Wednesday, April 28, 2010

UNESCO Qalat al Guindi

Saladin (Salah ad-din al Ayyubi) the founder of the Ayyubid dynasty (1174-1260) is one of the greatest sovereigns in the history of Islam. 

In 1171, he managed to put an end to the Shiite Fatimid caliphate in Cairo (979-1171), to re-establish Sunnism in Egypt and obtained the investiture from the Abbasid caliph in Baghdad. 

The al-Gundi citadel occupies a strategic position between Suez and Aqaba along a very important route which for centuries had been the land route for trade, pilgrimage and for military purposes and which connected the two gulfs (Suez and Aqaba). 

 It is built on a steep, 285 m high escarpment, difficult to climb especially on the northern and north-western side. 

It rises on a plateau which itself is 645 m above sea level. 
It was supplied with drinking water from the Ayn Sadr source which was at a distance of 5 km or through run-off waters (there was a small dam to the north) or through the big cisterns dug in the ground. 

The building material was basically limestone which was easy to work in the area and a kind of mortar, found near the run-off waters. 

A 5 to 6 m ditch separates it from the ravine whose shape it takes, that of an irregular rectangle. Extending from north-east to south-west over a lengh of between 100 and 150 m with a maximum width of 120 m, it is surrounded by a 2 m thick wall reinforced at regular intervals with square and round towers.

It is opened by a monumental square door crowned with a limestone archstone whose keystone bears an inscription in the name of Allah. 

There is another inscription in nashki which says:- the name of the founder: Salah ad-din Ab'l Mudhafar Yussuf Ibn Ayub Ibn Khalil, emir of the believers (Saladin)- the name of the builder: Ibrahim Ibn Abi Bahr and his son- date of building: Jumada II 538/1187-nature of the works: two towers, the door and the mosque.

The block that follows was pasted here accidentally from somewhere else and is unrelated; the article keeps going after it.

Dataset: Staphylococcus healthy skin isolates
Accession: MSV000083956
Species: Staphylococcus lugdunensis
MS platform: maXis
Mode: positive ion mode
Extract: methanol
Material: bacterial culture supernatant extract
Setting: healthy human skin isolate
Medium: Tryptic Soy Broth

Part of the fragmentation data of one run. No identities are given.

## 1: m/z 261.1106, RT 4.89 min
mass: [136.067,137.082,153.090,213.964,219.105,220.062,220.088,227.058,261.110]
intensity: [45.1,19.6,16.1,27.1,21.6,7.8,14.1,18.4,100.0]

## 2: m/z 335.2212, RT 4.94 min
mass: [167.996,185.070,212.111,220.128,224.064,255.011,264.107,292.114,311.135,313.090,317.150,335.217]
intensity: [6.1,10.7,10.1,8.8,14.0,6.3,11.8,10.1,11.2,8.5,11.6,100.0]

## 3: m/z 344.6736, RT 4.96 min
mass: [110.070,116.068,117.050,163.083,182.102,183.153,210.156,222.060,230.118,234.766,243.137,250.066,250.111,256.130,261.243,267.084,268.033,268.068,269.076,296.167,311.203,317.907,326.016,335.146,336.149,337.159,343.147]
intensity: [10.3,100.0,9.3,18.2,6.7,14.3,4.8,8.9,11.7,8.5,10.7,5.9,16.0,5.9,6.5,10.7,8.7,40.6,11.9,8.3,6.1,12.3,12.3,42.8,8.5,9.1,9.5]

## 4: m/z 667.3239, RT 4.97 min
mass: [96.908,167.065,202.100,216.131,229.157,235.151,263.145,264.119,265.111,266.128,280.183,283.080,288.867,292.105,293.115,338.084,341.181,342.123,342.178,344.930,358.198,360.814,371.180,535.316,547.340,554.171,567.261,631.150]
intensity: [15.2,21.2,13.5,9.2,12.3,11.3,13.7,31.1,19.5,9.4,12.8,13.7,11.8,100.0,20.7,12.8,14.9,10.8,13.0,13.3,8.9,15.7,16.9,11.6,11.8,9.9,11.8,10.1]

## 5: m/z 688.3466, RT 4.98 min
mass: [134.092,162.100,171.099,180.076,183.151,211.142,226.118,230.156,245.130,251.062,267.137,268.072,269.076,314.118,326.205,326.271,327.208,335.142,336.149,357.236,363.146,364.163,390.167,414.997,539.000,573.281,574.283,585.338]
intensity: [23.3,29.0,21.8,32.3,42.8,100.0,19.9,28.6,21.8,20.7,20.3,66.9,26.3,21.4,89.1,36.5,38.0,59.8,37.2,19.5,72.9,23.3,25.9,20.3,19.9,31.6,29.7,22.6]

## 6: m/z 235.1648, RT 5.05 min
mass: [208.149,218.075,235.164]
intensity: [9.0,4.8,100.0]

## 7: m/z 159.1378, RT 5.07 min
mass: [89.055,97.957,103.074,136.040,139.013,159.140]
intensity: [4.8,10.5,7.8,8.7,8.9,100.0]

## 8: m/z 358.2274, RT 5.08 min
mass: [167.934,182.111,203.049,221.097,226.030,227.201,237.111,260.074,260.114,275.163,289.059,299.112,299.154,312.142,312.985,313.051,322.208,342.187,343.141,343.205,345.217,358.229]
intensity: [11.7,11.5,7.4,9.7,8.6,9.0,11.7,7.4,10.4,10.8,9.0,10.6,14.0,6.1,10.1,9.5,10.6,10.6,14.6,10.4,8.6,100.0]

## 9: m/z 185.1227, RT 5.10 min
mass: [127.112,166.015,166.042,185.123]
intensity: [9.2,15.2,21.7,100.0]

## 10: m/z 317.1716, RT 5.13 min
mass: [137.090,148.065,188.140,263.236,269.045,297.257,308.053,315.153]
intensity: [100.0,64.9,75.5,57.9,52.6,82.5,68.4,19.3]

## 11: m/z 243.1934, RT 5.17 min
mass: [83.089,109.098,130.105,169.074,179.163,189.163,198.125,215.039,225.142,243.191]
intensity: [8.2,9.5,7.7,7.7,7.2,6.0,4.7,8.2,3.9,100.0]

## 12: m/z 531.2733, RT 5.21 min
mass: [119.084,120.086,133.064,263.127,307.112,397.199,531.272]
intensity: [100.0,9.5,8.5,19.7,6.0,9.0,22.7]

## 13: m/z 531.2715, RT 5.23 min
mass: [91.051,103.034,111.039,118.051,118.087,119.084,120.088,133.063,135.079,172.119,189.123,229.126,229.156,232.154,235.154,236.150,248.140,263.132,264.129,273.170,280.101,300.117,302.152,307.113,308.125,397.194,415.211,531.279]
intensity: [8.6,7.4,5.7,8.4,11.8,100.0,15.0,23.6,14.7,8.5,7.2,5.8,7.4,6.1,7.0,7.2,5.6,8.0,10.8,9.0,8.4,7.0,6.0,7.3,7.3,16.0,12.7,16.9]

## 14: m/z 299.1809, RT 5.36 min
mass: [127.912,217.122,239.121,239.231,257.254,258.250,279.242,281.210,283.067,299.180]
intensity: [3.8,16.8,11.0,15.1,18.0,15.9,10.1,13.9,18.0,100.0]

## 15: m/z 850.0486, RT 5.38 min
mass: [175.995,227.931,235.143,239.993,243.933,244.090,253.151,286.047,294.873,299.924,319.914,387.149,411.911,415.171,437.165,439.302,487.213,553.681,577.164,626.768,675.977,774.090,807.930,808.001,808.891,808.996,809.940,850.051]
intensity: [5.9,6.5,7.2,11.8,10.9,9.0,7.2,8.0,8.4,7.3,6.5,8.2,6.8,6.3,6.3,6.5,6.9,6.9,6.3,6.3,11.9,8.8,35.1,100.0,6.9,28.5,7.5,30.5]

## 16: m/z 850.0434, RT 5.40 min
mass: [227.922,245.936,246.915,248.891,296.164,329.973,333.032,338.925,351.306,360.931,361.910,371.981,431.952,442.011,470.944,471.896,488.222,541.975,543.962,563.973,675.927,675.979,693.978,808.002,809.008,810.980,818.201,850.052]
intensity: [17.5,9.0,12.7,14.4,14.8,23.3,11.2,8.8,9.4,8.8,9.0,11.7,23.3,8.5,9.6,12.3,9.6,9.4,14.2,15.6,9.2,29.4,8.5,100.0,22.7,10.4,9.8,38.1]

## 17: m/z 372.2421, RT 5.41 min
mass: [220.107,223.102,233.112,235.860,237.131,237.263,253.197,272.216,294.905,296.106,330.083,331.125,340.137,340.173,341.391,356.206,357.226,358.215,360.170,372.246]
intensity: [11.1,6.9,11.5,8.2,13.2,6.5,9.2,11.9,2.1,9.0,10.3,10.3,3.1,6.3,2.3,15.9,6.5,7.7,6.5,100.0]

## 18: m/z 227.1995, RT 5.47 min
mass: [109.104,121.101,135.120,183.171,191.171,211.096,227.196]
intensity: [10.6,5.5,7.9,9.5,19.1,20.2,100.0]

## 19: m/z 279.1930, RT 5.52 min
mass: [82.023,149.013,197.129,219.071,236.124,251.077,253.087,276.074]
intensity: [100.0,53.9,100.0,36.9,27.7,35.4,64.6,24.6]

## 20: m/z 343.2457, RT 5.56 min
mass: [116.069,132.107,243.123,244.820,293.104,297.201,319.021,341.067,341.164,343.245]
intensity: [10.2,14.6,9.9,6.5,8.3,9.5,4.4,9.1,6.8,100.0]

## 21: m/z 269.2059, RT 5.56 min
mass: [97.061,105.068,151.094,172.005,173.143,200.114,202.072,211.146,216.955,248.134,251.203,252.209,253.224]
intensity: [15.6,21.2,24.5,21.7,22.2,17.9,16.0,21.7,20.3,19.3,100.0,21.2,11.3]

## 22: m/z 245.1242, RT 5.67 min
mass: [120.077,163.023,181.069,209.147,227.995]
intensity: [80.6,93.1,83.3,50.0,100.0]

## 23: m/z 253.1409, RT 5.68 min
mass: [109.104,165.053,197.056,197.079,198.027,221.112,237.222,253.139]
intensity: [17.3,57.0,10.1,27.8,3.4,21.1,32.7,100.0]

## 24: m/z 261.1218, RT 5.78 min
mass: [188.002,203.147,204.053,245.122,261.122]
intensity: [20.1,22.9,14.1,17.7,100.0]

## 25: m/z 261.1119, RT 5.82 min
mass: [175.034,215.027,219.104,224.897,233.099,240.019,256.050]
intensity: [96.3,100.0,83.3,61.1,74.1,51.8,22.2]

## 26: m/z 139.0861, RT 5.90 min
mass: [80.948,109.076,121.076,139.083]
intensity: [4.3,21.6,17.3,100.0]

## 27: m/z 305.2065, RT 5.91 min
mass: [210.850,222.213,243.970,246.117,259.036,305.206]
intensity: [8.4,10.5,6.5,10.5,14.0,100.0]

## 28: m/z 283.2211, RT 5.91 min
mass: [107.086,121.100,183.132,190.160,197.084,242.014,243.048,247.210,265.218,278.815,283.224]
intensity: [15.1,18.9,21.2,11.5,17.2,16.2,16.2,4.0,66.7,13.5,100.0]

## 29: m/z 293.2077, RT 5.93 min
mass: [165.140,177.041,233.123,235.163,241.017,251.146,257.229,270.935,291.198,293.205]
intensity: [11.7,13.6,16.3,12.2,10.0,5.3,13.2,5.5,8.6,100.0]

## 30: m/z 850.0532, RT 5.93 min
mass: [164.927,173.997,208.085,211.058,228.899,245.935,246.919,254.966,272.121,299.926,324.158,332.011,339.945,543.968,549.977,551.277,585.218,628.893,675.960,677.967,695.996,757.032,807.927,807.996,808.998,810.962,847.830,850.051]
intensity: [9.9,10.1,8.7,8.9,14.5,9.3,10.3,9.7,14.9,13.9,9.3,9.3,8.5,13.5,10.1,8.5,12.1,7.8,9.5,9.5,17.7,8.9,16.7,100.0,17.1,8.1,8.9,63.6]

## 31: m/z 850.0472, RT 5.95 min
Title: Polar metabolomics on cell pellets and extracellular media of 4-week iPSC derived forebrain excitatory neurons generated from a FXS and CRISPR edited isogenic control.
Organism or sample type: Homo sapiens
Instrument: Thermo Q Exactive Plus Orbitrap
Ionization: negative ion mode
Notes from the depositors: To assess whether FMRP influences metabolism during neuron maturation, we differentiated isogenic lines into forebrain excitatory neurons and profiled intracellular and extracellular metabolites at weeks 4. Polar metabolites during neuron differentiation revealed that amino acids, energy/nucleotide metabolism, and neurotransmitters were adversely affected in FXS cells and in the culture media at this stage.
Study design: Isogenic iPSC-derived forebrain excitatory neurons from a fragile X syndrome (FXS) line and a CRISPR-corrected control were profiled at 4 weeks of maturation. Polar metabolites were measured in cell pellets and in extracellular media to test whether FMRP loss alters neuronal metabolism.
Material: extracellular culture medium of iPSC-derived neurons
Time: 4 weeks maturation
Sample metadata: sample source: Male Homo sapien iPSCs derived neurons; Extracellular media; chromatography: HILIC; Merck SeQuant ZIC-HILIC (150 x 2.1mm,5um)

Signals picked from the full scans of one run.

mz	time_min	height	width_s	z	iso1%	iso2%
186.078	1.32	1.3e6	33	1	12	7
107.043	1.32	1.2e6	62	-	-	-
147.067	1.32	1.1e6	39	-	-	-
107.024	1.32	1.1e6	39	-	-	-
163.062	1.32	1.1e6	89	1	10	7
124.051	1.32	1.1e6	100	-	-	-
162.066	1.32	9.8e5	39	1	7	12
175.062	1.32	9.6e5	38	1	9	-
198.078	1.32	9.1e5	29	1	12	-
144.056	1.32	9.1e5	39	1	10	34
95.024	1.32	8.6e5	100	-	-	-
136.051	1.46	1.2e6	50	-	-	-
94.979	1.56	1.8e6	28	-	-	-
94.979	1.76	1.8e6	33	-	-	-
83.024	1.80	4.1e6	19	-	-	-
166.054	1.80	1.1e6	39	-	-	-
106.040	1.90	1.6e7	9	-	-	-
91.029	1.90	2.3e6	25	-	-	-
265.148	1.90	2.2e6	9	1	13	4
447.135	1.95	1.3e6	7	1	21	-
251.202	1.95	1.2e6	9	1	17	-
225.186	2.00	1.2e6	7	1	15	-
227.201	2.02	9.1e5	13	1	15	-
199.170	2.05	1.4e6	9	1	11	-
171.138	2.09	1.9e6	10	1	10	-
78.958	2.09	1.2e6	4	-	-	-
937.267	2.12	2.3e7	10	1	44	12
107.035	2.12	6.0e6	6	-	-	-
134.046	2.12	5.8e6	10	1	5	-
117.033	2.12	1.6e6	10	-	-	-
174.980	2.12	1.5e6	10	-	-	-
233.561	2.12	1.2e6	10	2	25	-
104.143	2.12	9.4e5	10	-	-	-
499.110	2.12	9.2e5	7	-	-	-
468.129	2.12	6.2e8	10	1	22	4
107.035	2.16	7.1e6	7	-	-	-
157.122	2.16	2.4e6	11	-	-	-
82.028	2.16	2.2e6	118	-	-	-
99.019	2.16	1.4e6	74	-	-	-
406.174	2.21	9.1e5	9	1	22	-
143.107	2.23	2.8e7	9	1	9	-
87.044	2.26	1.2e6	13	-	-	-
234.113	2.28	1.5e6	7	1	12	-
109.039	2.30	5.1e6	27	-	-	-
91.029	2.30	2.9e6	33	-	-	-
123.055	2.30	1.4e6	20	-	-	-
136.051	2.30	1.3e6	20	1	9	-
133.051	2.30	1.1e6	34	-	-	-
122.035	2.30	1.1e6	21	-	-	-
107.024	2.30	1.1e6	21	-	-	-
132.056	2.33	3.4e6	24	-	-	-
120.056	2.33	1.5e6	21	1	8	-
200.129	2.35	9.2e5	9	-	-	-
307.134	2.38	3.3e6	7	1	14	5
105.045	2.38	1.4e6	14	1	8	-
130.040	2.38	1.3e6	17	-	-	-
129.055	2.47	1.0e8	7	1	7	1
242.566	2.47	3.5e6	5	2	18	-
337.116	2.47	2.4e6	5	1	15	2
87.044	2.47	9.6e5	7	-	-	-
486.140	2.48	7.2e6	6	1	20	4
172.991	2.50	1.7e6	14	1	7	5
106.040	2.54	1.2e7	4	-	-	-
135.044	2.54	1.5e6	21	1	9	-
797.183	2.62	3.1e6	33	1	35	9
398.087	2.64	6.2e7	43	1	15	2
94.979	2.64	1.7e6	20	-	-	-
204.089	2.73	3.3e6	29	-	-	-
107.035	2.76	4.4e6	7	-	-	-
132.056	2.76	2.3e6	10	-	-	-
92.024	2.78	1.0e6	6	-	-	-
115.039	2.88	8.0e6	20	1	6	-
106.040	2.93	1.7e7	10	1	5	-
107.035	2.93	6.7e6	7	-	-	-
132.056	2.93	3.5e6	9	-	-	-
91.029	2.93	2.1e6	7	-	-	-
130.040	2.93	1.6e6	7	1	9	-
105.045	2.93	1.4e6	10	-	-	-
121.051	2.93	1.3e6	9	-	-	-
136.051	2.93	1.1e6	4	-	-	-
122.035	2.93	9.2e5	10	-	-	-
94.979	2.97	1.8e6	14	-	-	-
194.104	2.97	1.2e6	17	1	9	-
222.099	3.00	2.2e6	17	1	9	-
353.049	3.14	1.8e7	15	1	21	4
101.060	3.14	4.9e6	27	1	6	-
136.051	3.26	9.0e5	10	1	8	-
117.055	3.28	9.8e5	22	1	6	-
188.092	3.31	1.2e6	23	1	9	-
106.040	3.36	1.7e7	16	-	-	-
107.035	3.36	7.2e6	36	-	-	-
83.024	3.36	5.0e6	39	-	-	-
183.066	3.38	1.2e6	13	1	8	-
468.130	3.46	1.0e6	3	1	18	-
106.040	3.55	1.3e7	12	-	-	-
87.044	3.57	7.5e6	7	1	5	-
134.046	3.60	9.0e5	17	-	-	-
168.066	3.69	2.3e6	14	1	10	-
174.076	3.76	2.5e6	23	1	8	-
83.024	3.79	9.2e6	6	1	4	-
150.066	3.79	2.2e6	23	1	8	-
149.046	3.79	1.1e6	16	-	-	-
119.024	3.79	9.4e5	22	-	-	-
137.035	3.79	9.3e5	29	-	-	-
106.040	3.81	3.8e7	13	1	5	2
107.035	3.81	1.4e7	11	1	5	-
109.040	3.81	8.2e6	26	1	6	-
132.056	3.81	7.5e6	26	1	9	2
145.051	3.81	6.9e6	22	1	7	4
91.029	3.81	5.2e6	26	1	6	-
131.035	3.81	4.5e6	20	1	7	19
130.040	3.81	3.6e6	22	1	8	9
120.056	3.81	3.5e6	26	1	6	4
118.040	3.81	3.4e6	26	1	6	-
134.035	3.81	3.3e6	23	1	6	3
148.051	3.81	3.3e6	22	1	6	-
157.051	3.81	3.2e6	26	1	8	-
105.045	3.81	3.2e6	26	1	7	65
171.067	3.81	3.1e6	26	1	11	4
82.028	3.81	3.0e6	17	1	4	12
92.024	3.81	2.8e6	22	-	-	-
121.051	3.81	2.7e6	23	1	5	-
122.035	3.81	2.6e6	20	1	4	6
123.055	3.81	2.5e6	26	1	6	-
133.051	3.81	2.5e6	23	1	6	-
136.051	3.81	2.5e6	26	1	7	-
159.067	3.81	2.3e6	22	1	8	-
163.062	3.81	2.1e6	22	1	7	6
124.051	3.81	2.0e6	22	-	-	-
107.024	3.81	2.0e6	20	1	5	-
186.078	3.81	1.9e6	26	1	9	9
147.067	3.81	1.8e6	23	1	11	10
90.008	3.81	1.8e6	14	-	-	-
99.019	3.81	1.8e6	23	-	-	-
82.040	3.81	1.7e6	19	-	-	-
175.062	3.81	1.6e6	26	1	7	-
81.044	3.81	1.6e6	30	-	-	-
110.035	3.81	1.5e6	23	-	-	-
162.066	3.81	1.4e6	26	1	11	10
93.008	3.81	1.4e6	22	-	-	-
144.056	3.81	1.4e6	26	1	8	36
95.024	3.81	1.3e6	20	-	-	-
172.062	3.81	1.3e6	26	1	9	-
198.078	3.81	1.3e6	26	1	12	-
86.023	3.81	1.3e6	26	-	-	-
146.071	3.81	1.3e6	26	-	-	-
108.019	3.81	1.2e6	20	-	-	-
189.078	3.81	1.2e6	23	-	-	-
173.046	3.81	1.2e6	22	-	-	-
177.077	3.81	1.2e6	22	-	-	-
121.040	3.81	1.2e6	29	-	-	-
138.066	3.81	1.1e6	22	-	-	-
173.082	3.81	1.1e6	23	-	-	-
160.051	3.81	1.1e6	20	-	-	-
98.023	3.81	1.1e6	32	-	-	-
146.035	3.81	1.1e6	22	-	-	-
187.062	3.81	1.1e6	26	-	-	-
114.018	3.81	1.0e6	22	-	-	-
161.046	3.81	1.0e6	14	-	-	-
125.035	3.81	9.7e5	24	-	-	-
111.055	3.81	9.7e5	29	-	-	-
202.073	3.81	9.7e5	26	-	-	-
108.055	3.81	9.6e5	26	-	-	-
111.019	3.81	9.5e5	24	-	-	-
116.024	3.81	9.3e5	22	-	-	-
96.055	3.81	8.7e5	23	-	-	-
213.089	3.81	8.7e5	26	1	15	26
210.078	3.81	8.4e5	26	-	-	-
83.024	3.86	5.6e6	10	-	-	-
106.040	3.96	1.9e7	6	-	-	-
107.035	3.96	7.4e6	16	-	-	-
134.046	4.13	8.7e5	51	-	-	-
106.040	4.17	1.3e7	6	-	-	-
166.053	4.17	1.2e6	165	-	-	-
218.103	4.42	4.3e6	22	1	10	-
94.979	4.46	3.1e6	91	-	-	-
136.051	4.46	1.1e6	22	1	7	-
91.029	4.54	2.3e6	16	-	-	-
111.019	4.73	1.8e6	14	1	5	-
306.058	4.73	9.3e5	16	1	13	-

A courtyard is surrounded by several halls to accommodate the guardians and other halls for service purposes. On the western side (20,5 m x 11,30 m) is a meeting room covered with vaults borne by pointed arches. There are two further prayer rooms, one in ruins and the other one relatively well preserved (12 m x 6 m) with a beautiful Mirhab niche enhanced with decorations, namely an epigraphy.

There are three underground cisterns; one to the west (6 m x 10 m x 5,5 m) dated by an inscription from the time of Saladin (Rajab 581/1189). 

These three cisterns are in a perfect state of conservation. In the light of the inscriptions on the monument, it seems that Saladin only tackled an old citadel and consolidated its north-western façade, especially the entrance flanked by two towers and added a mosque. 

The work is thought to have started with the mosque and its cistern in Rajab 581/1185 and to have been completed with the door and the two towers in Jumada II 583/1187. 

Qalat al Guindi became a UNESCO World Heritage Site of special cultural importance on the 1st November 1994.


  1. Why I still see the ruins? Can we put this structure up to its original state?
    Can we use open source CAD program(s) to see how the architecture used and what material was used to build this monument. Can we gather local university students of archiology to document everything as it is now. Post it onto the internet. Draw up a plan and restore the place back into its original architectural form using the freecycle method most of the stones from the ruins are there what is stopping you guys? Can we request UNESCO resources to help you in managing the project.

  2. Thats a great idea but unfortunately it seems the Egyptian Government are more interested in building blocks of apartments and hotels which no one uses or needs than preserving its ancient heritage.
    It's definitely something UNESCO should get involved in and I am sure there are students who would enjoy restoring/excavating this unique fortress.
    The persons I think to contact would be Cairo University, Al Azhar University as it is a religious site, and Zahi Hawass the famous archaeologist.
    It would be a great attraction for tourists who could visit on the way from Cairo to the Red Sea area of Sinai. Maybe local bedouin could get involved too.
    Thanks for your comment.
    I hope something can be done to preserve this amazing place.